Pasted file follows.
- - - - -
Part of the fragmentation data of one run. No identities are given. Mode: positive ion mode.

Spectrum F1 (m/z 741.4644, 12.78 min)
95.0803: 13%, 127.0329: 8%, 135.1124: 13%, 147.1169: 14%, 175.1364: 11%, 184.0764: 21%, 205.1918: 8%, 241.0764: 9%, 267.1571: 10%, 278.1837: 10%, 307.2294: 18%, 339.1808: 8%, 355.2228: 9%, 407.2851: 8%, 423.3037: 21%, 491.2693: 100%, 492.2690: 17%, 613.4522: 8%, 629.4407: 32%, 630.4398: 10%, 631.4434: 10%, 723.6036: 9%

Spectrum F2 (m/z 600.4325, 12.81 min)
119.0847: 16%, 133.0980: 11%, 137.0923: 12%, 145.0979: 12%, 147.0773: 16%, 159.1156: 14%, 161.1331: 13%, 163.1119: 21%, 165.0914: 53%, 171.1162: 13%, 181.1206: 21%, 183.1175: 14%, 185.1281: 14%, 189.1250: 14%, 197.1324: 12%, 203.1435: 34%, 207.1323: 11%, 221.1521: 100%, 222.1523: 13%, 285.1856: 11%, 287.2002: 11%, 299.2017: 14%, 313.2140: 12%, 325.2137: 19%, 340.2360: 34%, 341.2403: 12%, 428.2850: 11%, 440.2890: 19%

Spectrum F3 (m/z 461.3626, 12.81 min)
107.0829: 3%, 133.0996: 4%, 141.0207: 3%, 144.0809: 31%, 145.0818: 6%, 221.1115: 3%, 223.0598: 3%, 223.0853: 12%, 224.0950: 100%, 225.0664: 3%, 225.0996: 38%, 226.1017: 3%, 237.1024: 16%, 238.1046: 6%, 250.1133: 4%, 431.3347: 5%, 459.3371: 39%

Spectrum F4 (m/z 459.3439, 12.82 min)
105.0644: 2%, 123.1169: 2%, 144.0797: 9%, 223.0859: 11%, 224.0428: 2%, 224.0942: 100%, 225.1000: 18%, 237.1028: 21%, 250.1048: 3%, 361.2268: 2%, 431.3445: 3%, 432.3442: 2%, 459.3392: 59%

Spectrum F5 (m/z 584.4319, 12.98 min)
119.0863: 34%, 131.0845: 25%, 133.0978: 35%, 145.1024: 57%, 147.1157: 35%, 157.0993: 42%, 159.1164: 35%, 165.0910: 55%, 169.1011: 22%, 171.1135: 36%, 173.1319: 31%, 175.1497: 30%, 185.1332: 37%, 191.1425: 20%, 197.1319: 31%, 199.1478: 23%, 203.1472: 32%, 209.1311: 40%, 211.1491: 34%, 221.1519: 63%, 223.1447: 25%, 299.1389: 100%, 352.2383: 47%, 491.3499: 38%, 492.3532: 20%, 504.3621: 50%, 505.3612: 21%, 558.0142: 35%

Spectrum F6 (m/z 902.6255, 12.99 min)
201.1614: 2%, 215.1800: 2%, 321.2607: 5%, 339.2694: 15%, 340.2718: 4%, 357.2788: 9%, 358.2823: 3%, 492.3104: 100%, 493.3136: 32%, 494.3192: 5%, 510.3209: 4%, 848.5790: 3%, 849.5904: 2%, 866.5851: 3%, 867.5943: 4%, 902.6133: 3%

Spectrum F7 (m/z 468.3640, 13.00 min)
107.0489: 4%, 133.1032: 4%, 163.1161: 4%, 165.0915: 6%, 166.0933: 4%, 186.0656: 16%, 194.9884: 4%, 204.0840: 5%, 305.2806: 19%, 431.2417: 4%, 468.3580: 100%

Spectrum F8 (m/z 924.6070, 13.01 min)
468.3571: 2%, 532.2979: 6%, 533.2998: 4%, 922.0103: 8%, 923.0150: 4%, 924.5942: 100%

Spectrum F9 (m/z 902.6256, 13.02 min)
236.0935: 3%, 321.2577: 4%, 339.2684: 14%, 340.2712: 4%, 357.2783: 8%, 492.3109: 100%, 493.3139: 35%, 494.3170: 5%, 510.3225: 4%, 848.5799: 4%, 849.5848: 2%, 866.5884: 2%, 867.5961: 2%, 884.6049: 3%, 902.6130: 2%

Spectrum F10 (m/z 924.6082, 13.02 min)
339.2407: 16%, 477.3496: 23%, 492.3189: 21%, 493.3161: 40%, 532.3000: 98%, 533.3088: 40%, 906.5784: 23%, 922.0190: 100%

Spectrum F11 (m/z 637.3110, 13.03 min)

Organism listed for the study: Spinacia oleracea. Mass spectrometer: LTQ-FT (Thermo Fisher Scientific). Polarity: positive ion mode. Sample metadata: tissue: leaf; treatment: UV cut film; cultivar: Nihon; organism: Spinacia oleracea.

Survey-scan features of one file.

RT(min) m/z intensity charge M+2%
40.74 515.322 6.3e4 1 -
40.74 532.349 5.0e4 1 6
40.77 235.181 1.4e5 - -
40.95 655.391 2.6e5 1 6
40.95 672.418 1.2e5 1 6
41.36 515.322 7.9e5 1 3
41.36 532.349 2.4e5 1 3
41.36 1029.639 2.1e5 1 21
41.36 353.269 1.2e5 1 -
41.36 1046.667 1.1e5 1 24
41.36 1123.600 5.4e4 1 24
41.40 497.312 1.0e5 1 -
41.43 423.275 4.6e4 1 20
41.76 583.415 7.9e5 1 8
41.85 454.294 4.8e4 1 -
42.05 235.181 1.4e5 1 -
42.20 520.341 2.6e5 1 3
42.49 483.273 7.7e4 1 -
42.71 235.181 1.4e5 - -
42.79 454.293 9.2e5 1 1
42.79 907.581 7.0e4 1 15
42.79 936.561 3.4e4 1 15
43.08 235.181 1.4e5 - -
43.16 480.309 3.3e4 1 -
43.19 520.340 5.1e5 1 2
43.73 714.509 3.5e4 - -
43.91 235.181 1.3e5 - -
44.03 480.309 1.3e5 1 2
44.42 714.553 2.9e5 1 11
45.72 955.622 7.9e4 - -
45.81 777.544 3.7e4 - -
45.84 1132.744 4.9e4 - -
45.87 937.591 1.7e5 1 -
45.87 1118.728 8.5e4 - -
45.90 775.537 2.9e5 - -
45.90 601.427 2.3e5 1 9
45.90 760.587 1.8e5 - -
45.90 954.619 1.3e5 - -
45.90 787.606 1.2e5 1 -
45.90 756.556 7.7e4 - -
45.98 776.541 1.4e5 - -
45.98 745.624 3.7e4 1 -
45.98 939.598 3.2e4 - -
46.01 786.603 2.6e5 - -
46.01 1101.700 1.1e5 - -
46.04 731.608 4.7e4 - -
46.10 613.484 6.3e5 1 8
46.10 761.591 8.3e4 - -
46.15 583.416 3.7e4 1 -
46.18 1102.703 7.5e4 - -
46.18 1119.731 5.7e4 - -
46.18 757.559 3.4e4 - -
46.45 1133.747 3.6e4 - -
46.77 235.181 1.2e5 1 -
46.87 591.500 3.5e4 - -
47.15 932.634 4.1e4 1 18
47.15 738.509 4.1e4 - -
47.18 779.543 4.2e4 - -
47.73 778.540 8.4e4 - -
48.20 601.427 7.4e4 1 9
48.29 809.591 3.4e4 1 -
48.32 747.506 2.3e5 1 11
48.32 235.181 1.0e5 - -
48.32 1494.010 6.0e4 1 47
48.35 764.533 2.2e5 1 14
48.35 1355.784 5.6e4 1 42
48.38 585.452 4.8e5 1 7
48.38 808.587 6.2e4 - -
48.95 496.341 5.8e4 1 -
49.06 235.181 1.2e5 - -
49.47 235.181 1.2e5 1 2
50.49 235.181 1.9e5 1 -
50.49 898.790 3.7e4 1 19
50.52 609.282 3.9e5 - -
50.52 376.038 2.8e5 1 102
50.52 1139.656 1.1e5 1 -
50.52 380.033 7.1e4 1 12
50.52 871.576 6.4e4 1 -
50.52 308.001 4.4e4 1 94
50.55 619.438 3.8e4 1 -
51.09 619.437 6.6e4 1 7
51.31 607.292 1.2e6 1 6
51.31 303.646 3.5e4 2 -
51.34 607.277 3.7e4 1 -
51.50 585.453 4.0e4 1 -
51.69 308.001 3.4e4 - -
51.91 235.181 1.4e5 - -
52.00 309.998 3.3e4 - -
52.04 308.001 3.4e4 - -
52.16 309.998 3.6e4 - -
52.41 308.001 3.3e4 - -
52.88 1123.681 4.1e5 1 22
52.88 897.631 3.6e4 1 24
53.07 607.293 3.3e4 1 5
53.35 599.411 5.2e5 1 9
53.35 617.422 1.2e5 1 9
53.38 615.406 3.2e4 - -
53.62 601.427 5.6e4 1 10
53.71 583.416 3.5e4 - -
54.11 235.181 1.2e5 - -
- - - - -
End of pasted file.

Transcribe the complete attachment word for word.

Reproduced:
Part of the fragmentation data of one run. No identities are given. Mode: positive ion mode.

Spectrum F1 (m/z 741.4644, 12.78 min)
95.0803: 13%, 127.0329: 8%, 135.1124: 13%, 147.1169: 14%, 175.1364: 11%, 184.0764: 21%, 205.1918: 8%, 241.0764: 9%, 267.1571: 10%, 278.1837: 10%, 307.2294: 18%, 339.1808: 8%, 355.2228: 9%, 407.2851: 8%, 423.3037: 21%, 491.2693: 100%, 492.2690: 17%, 613.4522: 8%, 629.4407: 32%, 630.4398: 10%, 631.4434: 10%, 723.6036: 9%

Spectrum F2 (m/z 600.4325, 12.81 min)
119.0847: 16%, 133.0980: 11%, 137.0923: 12%, 145.0979: 12%, 147.0773: 16%, 159.1156: 14%, 161.1331: 13%, 163.1119: 21%, 165.0914: 53%, 171.1162: 13%, 181.1206: 21%, 183.1175: 14%, 185.1281: 14%, 189.1250: 14%, 197.1324: 12%, 203.1435: 34%, 207.1323: 11%, 221.1521: 100%, 222.1523: 13%, 285.1856: 11%, 287.2002: 11%, 299.2017: 14%, 313.2140: 12%, 325.2137: 19%, 340.2360: 34%, 341.2403: 12%, 428.2850: 11%, 440.2890: 19%

Spectrum F3 (m/z 461.3626, 12.81 min)
107.0829: 3%, 133.0996: 4%, 141.0207: 3%, 144.0809: 31%, 145.0818: 6%, 221.1115: 3%, 223.0598: 3%, 223.0853: 12%, 224.0950: 100%, 225.0664: 3%, 225.0996: 38%, 226.1017: 3%, 237.1024: 16%, 238.1046: 6%, 250.1133: 4%, 431.3347: 5%, 459.3371: 39%

Spectrum F4 (m/z 459.3439, 12.82 min)
105.0644: 2%, 123.1169: 2%, 144.0797: 9%, 223.0859: 11%, 224.0428: 2%, 224.0942: 100%, 225.1000: 18%, 237.1028: 21%, 250.1048: 3%, 361.2268: 2%, 431.3445: 3%, 432.3442: 2%, 459.3392: 59%

Spectrum F5 (m/z 584.4319, 12.98 min)
119.0863: 34%, 131.0845: 25%, 133.0978: 35%, 145.1024: 57%, 147.1157: 35%, 157.0993: 42%, 159.1164: 35%, 165.0910: 55%, 169.1011: 22%, 171.1135: 36%, 173.1319: 31%, 175.1497: 30%, 185.1332: 37%, 191.1425: 20%, 197.1319: 31%, 199.1478: 23%, 203.1472: 32%, 209.1311: 40%, 211.1491: 34%, 221.1519: 63%, 223.1447: 25%, 299.1389: 100%, 352.2383: 47%, 491.3499: 38%, 492.3532: 20%, 504.3621: 50%, 505.3612: 21%, 558.0142: 35%

Spectrum F6 (m/z 902.6255, 12.99 min)
201.1614: 2%, 215.1800: 2%, 321.2607: 5%, 339.2694: 15%, 340.2718: 4%, 357.2788: 9%, 358.2823: 3%, 492.3104: 100%, 493.3136: 32%, 494.3192: 5%, 510.3209: 4%, 848.5790: 3%, 849.5904: 2%, 866.5851: 3%, 867.5943: 4%, 902.6133: 3%

Spectrum F7 (m/z 468.3640, 13.00 min)
107.0489: 4%, 133.1032: 4%, 163.1161: 4%, 165.0915: 6%, 166.0933: 4%, 186.0656: 16%, 194.9884: 4%, 204.0840: 5%, 305.2806: 19%, 431.2417: 4%, 468.3580: 100%

Spectrum F8 (m/z 924.6070, 13.01 min)
468.3571: 2%, 532.2979: 6%, 533.2998: 4%, 922.0103: 8%, 923.0150: 4%, 924.5942: 100%

Spectrum F9 (m/z 902.6256, 13.02 min)
236.0935: 3%, 321.2577: 4%, 339.2684: 14%, 340.2712: 4%, 357.2783: 8%, 492.3109: 100%, 493.3139: 35%, 494.3170: 5%, 510.3225: 4%, 848.5799: 4%, 849.5848: 2%, 866.5884: 2%, 867.5961: 2%, 884.6049: 3%, 902.6130: 2%

Spectrum F10 (m/z 924.6082, 13.02 min)
339.2407: 16%, 477.3496: 23%, 492.3189: 21%, 493.3161: 40%, 532.3000: 98%, 533.3088: 40%, 906.5784: 23%, 922.0190: 100%

Spectrum F11 (m/z 637.3110, 13.03 min)

Organism listed for the study: Spinacia oleracea. Mass spectrometer: LTQ-FT (Thermo Fisher Scientific). Polarity: positive ion mode. Sample metadata: tissue: leaf; treatment: UV cut film; cultivar: Nihon; organism: Spinacia oleracea.

Survey-scan features of one file.

RT(min) m/z intensity charge M+2%
40.74 515.322 6.3e4 1 -
40.74 532.349 5.0e4 1 6
40.77 235.181 1.4e5 - -
40.95 655.391 2.6e5 1 6
40.95 672.418 1.2e5 1 6
41.36 515.322 7.9e5 1 3
41.36 532.349 2.4e5 1 3
41.36 1029.639 2.1e5 1 21
41.36 353.269 1.2e5 1 -
41.36 1046.667 1.1e5 1 24
41.36 1123.600 5.4e4 1 24
41.40 497.312 1.0e5 1 -
41.43 423.275 4.6e4 1 20
41.76 583.415 7.9e5 1 8
41.85 454.294 4.8e4 1 -
42.05 235.181 1.4e5 1 -
42.20 520.341 2.6e5 1 3
42.49 483.273 7.7e4 1 -
42.71 235.181 1.4e5 - -
42.79 454.293 9.2e5 1 1
42.79 907.581 7.0e4 1 15
42.79 936.561 3.4e4 1 15
43.08 235.181 1.4e5 - -
43.16 480.309 3.3e4 1 -
43.19 520.340 5.1e5 1 2
43.73 714.509 3.5e4 - -
43.91 235.181 1.3e5 - -
44.03 480.309 1.3e5 1 2
44.42 714.553 2.9e5 1 11
45.72 955.622 7.9e4 - -
45.81 777.544 3.7e4 - -
45.84 1132.744 4.9e4 - -
45.87 937.591 1.7e5 1 -
45.87 1118.728 8.5e4 - -
45.90 775.537 2.9e5 - -
45.90 601.427 2.3e5 1 9
45.90 760.587 1.8e5 - -
45.90 954.619 1.3e5 - -
45.90 787.606 1.2e5 1 -
45.90 756.556 7.7e4 - -
45.98 776.541 1.4e5 - -
45.98 745.624 3.7e4 1 -
45.98 939.598 3.2e4 - -
46.01 786.603 2.6e5 - -
46.01 1101.700 1.1e5 - -
46.04 731.608 4.7e4 - -
46.10 613.484 6.3e5 1 8
46.10 761.591 8.3e4 - -
46.15 583.416 3.7e4 1 -
46.18 1102.703 7.5e4 - -
46.18 1119.731 5.7e4 - -
46.18 757.559 3.4e4 - -
46.45 1133.747 3.6e4 - -
46.77 235.181 1.2e5 1 -
46.87 591.500 3.5e4 - -
47.15 932.634 4.1e4 1 18
47.15 738.509 4.1e4 - -
47.18 779.543 4.2e4 - -
47.73 778.540 8.4e4 - -
48.20 601.427 7.4e4 1 9
48.29 809.591 3.4e4 1 -
48.32 747.506 2.3e5 1 11
48.32 235.181 1.0e5 - -
48.32 1494.010 6.0e4 1 47
48.35 764.533 2.2e5 1 14
48.35 1355.784 5.6e4 1 42
48.38 585.452 4.8e5 1 7
48.38 808.587 6.2e4 - -
48.95 496.341 5.8e4 1 -
49.06 235.181 1.2e5 - -
49.47 235.181 1.2e5 1 2
50.49 235.181 1.9e5 1 -
50.49 898.790 3.7e4 1 19
50.52 609.282 3.9e5 - -
50.52 376.038 2.8e5 1 102
50.52 1139.656 1.1e5 1 -
50.52 380.033 7.1e4 1 12
50.52 871.576 6.4e4 1 -
50.52 308.001 4.4e4 1 94
50.55 619.438 3.8e4 1 -
51.09 619.437 6.6e4 1 7
51.31 607.292 1.2e6 1 6
51.31 303.646 3.5e4 2 -
51.34 607.277 3.7e4 1 -
51.50 585.453 4.0e4 1 -
51.69 308.001 3.4e4 - -
51.91 235.181 1.4e5 - -
52.00 309.998 3.3e4 - -
52.04 308.001 3.4e4 - -
52.16 309.998 3.6e4 - -
52.41 308.001 3.3e4 - -
52.88 1123.681 4.1e5 1 22
52.88 897.631 3.6e4 1 24
53.07 607.293 3.3e4 1 5
53.35 599.411 5.2e5 1 9
53.35 617.422 1.2e5 1 9
53.38 615.406 3.2e4 - -
53.62 601.427 5.6e4 1 10
53.71 583.416 3.5e4 - -
54.11 235.181 1.2e5 - -